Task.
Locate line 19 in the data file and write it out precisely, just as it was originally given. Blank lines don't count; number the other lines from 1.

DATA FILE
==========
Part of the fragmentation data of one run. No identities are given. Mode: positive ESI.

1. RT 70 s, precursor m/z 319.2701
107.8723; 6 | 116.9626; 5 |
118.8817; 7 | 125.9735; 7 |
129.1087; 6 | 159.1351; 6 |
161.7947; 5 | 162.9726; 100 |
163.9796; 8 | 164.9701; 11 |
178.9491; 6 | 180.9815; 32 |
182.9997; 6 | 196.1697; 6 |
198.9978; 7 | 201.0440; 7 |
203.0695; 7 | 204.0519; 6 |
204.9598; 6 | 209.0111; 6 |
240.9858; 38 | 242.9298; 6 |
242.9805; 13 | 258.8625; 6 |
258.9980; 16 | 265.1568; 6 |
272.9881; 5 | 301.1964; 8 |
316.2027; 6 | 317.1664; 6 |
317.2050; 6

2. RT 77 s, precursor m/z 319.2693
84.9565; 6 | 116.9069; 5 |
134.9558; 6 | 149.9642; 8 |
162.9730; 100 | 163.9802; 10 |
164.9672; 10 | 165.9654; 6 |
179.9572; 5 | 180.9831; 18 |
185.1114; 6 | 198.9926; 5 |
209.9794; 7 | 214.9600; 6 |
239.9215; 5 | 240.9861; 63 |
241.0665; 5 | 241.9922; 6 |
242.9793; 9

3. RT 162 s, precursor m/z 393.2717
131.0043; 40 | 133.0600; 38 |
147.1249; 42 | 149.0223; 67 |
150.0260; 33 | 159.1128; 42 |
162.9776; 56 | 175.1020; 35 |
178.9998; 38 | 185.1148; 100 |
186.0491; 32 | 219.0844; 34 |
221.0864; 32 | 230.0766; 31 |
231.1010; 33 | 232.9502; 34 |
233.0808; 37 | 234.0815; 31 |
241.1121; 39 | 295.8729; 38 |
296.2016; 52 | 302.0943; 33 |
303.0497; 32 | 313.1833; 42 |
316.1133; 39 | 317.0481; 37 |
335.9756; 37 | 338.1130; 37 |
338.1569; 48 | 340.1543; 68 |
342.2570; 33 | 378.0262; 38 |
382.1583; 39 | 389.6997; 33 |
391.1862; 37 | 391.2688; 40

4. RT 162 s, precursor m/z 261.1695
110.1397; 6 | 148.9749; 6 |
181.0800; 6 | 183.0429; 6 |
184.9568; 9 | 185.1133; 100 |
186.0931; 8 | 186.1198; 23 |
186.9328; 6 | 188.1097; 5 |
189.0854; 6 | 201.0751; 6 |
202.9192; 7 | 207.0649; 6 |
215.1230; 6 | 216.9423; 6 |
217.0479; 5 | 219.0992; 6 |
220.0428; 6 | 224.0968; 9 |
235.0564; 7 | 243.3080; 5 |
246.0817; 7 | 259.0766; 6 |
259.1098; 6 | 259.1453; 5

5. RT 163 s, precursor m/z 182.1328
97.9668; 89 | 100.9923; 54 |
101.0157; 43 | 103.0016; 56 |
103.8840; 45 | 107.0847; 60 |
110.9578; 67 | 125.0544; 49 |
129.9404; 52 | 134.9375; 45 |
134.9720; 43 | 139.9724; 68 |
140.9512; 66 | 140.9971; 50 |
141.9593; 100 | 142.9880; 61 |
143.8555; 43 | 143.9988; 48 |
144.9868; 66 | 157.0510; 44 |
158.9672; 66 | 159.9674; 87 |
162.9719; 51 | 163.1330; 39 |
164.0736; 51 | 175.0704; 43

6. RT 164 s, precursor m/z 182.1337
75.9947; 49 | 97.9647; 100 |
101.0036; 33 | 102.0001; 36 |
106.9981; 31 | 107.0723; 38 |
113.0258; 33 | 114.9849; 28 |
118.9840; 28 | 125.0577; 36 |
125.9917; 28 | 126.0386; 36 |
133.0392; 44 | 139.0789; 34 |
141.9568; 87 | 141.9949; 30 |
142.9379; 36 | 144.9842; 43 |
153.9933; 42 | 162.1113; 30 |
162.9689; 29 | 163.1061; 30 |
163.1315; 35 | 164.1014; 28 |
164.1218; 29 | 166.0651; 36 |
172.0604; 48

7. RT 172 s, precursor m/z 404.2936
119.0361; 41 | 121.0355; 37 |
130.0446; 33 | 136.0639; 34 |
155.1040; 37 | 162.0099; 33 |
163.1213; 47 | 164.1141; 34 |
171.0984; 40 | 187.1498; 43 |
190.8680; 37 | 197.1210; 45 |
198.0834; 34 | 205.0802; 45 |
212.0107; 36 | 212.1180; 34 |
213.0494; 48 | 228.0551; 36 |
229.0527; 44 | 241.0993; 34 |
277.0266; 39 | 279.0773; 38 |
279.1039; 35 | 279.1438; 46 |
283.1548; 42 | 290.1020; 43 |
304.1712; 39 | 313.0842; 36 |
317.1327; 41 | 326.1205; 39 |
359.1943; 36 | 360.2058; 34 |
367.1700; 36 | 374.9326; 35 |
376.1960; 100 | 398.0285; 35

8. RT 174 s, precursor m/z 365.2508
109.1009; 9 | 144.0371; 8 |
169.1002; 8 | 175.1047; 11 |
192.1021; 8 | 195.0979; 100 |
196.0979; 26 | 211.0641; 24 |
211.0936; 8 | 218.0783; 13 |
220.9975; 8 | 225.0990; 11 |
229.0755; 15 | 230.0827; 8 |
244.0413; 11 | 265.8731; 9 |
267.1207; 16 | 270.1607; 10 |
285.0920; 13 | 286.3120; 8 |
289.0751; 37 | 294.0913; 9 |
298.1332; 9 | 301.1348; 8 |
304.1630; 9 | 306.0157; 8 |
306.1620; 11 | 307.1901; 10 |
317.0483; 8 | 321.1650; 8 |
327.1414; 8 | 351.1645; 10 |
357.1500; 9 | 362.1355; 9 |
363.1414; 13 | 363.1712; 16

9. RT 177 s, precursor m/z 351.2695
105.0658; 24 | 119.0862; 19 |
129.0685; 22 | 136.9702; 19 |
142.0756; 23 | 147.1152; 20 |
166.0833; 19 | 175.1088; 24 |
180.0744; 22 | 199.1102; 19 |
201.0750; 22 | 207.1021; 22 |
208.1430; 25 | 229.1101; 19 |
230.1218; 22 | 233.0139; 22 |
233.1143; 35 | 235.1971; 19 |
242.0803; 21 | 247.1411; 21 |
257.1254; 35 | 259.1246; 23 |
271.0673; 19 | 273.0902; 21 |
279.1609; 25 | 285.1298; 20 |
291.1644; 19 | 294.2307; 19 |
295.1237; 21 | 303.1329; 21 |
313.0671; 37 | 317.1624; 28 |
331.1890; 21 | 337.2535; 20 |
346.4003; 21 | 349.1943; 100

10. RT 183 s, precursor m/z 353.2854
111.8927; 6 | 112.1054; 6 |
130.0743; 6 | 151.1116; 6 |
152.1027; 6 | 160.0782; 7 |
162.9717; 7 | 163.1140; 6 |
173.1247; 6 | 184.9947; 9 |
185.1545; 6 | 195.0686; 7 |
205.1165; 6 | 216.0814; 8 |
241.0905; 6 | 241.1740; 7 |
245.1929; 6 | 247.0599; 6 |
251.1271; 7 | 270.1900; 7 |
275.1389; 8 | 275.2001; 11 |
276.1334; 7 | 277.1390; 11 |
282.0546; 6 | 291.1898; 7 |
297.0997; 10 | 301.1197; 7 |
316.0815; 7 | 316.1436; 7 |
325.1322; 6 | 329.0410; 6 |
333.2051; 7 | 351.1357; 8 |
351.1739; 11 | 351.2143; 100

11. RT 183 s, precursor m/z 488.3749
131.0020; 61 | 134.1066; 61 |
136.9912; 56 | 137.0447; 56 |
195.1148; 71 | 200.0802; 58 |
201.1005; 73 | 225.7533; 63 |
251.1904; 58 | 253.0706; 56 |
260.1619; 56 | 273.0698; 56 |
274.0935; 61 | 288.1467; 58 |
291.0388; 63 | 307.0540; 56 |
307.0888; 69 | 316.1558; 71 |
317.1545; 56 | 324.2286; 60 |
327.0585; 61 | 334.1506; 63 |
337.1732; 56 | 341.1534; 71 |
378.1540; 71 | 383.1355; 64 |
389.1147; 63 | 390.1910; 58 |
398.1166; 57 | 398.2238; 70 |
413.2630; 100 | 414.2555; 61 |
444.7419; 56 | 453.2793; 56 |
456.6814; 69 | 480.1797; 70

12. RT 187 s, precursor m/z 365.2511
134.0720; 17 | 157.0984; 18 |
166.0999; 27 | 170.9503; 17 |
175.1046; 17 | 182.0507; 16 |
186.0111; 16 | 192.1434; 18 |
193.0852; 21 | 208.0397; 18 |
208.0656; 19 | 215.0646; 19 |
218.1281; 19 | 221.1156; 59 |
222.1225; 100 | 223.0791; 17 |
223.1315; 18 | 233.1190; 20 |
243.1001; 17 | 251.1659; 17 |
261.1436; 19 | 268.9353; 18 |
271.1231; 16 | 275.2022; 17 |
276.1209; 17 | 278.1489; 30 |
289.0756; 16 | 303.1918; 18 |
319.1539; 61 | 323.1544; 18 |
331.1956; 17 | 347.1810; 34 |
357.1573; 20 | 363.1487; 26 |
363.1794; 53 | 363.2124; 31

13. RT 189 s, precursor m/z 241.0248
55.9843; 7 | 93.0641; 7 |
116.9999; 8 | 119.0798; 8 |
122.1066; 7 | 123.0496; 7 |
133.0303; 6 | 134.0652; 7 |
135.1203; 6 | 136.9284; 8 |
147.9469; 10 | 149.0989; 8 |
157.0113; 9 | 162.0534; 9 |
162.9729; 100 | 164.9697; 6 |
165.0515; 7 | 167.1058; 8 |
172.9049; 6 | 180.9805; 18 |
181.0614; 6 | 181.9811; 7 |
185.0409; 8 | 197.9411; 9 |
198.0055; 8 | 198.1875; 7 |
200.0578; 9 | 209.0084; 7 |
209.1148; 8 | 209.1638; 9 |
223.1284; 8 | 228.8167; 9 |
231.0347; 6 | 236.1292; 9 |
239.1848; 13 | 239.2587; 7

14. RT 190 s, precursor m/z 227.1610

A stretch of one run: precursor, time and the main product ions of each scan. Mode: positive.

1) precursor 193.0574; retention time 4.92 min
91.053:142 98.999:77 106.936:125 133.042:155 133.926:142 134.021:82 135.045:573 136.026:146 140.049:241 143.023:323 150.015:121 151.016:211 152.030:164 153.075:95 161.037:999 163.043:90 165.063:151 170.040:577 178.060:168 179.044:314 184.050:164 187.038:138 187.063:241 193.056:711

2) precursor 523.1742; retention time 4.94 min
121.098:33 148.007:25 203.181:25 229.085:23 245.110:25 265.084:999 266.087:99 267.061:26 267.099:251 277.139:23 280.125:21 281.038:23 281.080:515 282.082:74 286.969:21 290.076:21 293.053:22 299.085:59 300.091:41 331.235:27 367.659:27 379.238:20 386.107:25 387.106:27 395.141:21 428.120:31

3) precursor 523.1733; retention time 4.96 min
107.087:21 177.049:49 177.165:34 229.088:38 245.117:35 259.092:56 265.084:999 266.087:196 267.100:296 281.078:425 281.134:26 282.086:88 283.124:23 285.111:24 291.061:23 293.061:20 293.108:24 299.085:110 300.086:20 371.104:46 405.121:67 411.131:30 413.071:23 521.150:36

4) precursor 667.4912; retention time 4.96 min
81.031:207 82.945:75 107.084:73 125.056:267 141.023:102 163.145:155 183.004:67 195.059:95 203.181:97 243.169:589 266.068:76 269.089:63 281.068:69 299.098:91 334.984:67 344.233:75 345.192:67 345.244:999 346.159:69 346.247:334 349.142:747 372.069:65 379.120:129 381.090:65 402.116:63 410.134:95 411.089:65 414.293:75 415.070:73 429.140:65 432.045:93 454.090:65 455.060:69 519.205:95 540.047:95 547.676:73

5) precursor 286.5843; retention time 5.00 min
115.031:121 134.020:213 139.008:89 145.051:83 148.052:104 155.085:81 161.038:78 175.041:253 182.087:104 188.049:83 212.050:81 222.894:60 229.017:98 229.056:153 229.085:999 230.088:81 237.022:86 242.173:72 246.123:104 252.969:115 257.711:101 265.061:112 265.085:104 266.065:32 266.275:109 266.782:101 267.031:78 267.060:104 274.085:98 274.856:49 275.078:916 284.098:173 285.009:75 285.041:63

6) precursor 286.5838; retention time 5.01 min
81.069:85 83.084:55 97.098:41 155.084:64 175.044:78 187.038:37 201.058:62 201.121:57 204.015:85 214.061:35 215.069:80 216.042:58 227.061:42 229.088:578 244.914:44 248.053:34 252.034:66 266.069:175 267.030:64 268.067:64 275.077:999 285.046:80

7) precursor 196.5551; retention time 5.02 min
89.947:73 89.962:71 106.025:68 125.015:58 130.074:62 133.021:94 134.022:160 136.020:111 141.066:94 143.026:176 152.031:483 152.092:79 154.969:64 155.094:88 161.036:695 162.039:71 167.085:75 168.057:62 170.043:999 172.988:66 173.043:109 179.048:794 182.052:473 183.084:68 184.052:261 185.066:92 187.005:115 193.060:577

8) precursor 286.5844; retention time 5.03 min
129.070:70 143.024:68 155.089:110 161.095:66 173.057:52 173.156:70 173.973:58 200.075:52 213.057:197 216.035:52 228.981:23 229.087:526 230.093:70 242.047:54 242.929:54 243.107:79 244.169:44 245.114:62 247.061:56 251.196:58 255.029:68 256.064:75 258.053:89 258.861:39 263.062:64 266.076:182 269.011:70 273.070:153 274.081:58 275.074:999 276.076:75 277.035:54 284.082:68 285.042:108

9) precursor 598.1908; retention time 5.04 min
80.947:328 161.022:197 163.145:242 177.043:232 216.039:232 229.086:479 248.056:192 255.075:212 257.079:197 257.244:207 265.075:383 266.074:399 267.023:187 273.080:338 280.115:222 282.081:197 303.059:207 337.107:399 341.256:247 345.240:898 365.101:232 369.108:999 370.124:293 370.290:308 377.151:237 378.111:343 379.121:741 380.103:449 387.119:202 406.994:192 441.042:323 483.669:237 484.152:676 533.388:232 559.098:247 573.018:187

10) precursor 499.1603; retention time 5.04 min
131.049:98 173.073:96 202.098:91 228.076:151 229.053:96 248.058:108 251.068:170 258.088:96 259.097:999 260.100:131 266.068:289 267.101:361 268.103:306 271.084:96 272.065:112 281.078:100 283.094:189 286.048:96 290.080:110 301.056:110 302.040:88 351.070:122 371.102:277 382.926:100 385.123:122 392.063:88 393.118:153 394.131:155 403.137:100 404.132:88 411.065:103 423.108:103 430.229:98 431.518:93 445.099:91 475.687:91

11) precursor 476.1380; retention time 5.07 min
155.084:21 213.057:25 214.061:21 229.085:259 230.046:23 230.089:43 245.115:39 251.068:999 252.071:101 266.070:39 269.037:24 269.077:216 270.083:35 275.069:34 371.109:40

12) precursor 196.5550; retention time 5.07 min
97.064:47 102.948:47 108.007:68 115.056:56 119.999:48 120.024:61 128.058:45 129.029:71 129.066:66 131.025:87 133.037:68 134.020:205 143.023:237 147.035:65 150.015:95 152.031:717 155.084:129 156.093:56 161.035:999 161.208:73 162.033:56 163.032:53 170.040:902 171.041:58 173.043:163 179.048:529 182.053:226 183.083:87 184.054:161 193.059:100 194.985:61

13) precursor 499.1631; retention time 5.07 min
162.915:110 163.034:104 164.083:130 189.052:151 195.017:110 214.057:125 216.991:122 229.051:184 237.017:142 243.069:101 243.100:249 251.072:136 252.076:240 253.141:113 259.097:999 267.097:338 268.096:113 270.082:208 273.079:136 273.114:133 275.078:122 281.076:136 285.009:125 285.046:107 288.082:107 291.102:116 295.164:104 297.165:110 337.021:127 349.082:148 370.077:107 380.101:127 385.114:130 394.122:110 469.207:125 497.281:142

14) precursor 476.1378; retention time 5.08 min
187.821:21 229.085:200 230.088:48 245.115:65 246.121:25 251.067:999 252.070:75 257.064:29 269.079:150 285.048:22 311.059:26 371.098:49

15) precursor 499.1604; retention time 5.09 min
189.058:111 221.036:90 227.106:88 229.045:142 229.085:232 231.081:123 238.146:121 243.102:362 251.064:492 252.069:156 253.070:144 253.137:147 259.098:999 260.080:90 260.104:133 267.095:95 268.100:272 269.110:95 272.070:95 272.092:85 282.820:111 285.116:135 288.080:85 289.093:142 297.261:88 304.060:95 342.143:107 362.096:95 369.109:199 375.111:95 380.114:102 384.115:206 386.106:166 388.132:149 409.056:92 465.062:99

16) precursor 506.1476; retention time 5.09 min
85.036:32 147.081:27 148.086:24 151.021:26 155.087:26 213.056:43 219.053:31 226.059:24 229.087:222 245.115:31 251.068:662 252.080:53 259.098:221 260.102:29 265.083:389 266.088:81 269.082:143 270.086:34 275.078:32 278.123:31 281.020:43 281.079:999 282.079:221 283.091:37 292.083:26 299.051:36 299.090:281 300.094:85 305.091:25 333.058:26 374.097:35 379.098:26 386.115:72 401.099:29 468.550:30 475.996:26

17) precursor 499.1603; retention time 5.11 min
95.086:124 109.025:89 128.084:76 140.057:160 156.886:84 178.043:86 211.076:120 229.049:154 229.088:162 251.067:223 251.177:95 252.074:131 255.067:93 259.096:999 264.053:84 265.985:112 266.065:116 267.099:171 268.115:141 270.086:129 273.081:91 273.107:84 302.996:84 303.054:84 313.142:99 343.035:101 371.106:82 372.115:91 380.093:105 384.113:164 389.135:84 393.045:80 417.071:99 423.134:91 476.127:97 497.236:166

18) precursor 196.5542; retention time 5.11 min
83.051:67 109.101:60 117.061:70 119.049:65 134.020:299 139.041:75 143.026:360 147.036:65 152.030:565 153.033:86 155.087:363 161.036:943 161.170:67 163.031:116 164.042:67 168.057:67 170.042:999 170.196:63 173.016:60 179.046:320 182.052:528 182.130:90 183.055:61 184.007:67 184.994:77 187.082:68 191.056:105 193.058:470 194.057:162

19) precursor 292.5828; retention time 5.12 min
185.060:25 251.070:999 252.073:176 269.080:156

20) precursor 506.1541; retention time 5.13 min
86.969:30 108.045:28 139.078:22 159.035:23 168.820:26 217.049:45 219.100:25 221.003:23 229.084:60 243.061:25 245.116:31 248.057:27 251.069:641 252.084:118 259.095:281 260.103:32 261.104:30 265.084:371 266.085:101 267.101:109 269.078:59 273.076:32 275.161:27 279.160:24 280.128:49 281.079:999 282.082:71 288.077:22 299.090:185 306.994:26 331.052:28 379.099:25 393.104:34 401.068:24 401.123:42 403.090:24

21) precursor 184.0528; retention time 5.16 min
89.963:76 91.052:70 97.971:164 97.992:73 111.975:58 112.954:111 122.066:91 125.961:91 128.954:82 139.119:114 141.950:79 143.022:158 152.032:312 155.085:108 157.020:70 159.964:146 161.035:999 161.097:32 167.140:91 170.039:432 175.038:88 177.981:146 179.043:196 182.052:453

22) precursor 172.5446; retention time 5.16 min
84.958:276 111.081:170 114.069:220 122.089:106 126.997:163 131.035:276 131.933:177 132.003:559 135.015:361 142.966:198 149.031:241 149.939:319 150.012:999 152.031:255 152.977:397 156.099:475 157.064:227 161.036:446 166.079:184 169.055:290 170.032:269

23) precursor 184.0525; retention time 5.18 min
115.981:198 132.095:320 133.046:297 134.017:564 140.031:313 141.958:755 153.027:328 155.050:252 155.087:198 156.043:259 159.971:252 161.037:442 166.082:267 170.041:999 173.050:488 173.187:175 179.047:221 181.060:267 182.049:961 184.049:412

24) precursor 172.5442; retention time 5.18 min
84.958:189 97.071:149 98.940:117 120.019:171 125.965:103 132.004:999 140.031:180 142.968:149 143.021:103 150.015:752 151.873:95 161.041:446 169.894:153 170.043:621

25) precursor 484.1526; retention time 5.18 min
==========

2. RT 77 s, precursor m/z 319.2693